Today in class we experienced our first demand opportunity. Our discussion initially consisted of sharing our own interpretations of what we thought was being offered to us. Several people expressed concerns about our lack of having a demand available at this exact moment in class. Others offered the solution that we should have our first demand be the ability to ask for demands at any time. Although this demand seems simple, in a way it opens a lot of doors for the rest of the semester and changed the dynamic of the course in my opinion.


In saying this, I believe that the course has changed significantly after this discussion of demand opportunities because as a class we are now better at coming to a collective consensus among all thirty individuals. While we discussed our ability to request a demand, I started to think of this experience as something deeper than simply wanting to make changes to the syllabus. The exercise not only reaffirmed our ability to have a voice in what pertains to our English education, but also taught us how to properly and respectfully come to an agreement among a large group of students. It was interesting to see all of the different points that were brought up about some of the vague characteristics of the opportunity we were given and how the discussion ultimately gave everyone clarity about the situation at hand.


Moving forward in the course, I feel very confident that the individuals in this class will be able to effectively and respectfully offer suggestions for demand requests. One important point made was the importance of having an anonymous forum to allow to disagreements to demand suggestions because often times it can be awkward to disagree with a classmate’s idea. This way there is a way to voice your opinion without having to feel shy or uneasy if you have a very different feeling toward an expressed demand. Today I noticed a lot of potential among the individuals in this course to be able to come up with interesting ideas as well as keeping everyone’s opinions and thoughts on these demands a matter of importance.  


When Dr. McCoy re-entered the classroom after our discussion, she brought up a thought provoking question about the exercise. She asked us that if she was at risk by proposing demand opportunities to her students. Immediately, I thought the answer would be yes. By giving students the ability to make changes to her syllabus and critique matters of the course, it puts Dr. McCoy in a vulnerable position. She may not agree with the demand and might feel uncomfortable disagreeing with our propositions. Or she could potentially be offended if some students voice their criticism regarding aspects of her teaching style. Even though she still maintains the power to veto any demand request that we make for her, Dr. McCoy certainly did put herself in a unique position within the classroom to allow for demand opportunities during any time throughout the course. To reflect on these inferences, I do have faith in the other individuals in the class and myself to be mindful and respectful with the content and frequency of our demands.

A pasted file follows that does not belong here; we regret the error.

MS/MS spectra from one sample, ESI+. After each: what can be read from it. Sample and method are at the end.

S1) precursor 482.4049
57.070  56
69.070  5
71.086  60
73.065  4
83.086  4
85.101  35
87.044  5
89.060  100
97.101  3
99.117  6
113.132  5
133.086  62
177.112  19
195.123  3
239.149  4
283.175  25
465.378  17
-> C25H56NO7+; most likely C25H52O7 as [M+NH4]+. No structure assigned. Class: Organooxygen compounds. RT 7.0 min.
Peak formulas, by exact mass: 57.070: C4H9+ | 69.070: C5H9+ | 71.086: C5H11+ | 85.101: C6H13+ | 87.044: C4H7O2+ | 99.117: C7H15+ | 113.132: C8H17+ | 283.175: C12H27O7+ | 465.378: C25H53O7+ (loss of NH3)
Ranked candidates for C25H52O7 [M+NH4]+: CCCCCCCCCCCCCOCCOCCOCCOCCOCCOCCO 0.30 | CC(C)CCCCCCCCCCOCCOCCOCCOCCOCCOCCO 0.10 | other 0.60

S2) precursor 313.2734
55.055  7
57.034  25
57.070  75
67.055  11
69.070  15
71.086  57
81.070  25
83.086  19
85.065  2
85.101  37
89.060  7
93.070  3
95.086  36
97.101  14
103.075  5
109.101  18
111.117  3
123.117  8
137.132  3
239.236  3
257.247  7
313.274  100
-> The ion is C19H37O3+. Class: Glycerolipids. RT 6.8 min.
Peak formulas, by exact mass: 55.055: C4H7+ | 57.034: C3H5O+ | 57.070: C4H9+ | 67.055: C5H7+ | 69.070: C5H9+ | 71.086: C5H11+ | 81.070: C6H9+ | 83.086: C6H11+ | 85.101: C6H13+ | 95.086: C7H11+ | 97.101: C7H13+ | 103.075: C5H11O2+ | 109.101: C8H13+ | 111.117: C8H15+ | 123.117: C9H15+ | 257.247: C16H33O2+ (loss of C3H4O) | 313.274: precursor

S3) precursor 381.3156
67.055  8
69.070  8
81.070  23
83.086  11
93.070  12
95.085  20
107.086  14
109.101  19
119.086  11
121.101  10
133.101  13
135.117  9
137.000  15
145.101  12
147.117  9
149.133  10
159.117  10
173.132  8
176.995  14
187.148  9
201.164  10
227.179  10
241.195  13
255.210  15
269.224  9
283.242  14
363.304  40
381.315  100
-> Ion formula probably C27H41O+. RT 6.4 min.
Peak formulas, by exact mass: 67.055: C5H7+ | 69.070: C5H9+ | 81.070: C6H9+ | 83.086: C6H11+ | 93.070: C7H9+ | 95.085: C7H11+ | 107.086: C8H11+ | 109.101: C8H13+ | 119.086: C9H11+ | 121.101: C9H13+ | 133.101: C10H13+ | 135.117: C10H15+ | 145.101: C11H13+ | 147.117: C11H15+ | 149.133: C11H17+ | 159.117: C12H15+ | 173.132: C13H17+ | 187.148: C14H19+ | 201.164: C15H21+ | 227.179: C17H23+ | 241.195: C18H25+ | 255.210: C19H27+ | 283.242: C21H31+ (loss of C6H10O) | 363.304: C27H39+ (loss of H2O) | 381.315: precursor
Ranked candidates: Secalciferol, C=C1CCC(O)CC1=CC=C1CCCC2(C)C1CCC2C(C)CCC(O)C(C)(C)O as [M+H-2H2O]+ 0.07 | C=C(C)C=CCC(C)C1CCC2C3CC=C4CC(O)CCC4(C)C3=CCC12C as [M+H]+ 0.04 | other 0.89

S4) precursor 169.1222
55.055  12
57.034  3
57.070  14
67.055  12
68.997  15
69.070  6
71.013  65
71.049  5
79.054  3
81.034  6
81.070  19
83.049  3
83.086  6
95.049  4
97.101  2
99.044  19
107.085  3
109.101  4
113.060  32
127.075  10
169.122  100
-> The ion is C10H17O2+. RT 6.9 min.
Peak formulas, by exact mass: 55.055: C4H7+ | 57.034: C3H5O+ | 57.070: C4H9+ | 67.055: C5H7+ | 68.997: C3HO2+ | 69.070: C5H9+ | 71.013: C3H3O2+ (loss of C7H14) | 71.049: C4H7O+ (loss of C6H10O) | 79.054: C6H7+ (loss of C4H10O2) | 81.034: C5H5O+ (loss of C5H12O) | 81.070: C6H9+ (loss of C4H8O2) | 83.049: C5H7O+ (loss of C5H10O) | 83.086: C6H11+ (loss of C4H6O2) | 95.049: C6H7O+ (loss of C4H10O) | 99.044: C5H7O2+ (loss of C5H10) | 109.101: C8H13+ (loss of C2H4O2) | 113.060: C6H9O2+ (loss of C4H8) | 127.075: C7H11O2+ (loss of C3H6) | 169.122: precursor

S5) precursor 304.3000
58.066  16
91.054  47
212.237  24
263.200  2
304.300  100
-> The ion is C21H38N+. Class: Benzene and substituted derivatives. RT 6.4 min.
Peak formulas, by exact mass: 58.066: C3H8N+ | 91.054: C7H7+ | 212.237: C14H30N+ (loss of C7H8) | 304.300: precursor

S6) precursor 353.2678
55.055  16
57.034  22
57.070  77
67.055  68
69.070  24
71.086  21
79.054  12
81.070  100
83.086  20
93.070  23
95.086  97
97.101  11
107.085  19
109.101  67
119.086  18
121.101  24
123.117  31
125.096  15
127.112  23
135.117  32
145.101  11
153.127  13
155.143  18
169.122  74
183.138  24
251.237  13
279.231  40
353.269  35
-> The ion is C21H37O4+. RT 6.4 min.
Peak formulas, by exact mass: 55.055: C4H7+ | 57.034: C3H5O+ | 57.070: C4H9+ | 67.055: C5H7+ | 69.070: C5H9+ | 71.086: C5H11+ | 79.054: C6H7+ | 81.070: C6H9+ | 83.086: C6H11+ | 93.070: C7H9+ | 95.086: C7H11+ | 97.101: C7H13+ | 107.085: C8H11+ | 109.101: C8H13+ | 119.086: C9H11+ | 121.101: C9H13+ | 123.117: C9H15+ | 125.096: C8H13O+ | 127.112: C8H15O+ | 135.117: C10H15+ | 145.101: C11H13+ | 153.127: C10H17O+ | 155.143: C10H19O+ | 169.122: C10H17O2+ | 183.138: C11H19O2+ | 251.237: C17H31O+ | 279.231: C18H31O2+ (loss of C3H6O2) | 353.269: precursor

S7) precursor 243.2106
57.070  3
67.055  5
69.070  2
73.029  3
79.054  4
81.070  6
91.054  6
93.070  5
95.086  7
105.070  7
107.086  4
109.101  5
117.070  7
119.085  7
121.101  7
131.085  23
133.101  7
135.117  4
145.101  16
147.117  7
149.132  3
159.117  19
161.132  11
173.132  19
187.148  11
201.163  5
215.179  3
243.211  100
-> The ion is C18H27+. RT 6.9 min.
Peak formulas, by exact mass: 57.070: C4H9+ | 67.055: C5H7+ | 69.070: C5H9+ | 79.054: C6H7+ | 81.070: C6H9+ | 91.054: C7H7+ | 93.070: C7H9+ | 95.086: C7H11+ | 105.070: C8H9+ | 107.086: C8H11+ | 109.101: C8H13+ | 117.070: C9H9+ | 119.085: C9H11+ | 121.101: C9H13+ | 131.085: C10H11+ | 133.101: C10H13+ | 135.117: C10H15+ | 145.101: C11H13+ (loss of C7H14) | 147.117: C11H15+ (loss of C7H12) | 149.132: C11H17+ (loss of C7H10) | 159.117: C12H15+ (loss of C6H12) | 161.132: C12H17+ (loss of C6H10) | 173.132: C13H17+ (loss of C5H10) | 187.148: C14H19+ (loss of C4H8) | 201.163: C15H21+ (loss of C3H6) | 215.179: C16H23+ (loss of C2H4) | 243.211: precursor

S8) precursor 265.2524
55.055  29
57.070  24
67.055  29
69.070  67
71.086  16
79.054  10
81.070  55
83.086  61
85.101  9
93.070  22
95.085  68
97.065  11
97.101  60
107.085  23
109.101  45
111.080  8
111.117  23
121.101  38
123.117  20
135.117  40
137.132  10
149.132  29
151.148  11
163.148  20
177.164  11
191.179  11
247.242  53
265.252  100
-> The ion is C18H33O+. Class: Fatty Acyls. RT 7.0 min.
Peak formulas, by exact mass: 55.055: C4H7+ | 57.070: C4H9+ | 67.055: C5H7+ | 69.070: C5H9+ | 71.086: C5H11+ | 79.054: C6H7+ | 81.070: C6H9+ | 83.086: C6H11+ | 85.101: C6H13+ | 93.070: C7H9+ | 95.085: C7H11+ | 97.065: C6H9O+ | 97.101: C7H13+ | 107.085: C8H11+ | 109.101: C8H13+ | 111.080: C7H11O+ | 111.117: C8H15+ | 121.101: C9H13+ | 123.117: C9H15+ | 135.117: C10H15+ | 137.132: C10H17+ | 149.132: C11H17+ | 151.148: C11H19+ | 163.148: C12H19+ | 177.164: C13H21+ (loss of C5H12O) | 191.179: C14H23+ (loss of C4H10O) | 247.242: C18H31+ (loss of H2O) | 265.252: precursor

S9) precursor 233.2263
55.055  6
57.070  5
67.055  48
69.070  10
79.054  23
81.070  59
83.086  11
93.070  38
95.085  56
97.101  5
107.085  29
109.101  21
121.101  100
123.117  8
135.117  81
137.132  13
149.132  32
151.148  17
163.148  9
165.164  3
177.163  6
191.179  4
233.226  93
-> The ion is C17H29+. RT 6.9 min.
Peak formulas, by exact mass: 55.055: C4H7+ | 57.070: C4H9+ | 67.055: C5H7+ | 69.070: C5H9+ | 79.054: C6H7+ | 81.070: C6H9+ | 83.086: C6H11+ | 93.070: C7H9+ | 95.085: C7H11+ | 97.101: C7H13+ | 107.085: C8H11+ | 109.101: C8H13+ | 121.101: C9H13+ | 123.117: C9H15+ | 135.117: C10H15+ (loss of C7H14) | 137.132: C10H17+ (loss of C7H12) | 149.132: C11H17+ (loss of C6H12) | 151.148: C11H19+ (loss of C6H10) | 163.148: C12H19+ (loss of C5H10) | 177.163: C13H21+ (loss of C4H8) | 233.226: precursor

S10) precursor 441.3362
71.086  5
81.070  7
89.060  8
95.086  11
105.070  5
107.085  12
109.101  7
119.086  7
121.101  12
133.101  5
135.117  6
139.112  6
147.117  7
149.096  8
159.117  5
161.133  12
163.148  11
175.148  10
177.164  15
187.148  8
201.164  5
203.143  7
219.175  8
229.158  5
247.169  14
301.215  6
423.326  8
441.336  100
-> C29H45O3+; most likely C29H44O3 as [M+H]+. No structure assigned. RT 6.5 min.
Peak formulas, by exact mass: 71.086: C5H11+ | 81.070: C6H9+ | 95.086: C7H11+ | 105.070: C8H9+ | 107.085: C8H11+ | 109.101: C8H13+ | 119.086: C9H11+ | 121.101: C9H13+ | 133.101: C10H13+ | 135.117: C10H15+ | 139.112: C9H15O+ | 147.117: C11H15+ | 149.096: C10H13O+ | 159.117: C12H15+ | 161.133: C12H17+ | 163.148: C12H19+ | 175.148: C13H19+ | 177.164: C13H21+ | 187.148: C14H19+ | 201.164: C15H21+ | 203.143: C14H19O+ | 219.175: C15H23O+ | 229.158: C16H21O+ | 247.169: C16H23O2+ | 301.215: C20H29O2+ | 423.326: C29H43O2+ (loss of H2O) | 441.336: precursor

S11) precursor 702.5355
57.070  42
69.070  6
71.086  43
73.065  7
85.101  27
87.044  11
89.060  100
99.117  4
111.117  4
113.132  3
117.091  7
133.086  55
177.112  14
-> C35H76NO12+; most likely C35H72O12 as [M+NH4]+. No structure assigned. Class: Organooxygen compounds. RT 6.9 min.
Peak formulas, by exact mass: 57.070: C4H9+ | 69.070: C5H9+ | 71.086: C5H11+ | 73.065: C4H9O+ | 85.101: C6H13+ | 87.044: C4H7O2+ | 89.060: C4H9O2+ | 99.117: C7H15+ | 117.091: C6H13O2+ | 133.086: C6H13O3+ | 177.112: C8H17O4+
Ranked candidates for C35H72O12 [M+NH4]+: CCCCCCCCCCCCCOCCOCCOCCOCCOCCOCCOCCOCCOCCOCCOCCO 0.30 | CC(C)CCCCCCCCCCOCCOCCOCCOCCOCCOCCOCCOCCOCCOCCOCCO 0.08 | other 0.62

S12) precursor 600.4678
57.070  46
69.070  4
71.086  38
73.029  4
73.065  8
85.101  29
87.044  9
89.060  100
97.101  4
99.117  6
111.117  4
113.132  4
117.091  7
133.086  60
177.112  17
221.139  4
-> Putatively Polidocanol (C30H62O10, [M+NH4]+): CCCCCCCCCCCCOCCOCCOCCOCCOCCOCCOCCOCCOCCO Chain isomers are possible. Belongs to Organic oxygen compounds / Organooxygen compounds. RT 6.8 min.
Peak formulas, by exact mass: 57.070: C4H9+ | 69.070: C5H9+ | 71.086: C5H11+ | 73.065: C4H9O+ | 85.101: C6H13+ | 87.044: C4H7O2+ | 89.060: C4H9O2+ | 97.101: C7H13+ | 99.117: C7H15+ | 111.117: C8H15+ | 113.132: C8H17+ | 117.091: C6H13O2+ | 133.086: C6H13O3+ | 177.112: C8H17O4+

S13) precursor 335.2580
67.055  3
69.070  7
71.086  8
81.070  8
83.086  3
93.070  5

“Paying the rent” as a college student

In Friday’s class, we briefly discussed the concept of how people have to “pay the rent” in life. Dr. McCoy brought up an idea that would involve exploring how students pay the rent while attending school. After class, I started to think of ways that as a student I am undoubtedly “paying the rent” in regards to doing things that I would not necessarily do, but are obligated to because of certain circumstances. Students pay the rent in obvious ways such as attending class, completing their homework, writing papers, etc. But there are several other ways that we pay the rent that aren’t as obvious. There are certain social interactions that are necessary such as the natural human tendencies to want to make connections with other people. We are often thrown into situations in college where we are out of our comfort zone and feel a sense of duty to make the most of the experience we are given. While this experience is filled with both positive and negative attributes, paying the rent refers more to the negative aspects of college that we pay attention to. Sometimes you’re going to be doing group work with people you don’t get along with. Other times you will run into the exact person you are trying to avoid. Living on a college campus and attending school will often put you in very stressful situations that you would not encounter otherwise. But we all pay the price in exchange for several benefits such as receiving a college diploma and growing as a human being from these unique experiences. As long as paying the price ultimately rewards you with something you deem important, the small sacrifices made are worth it.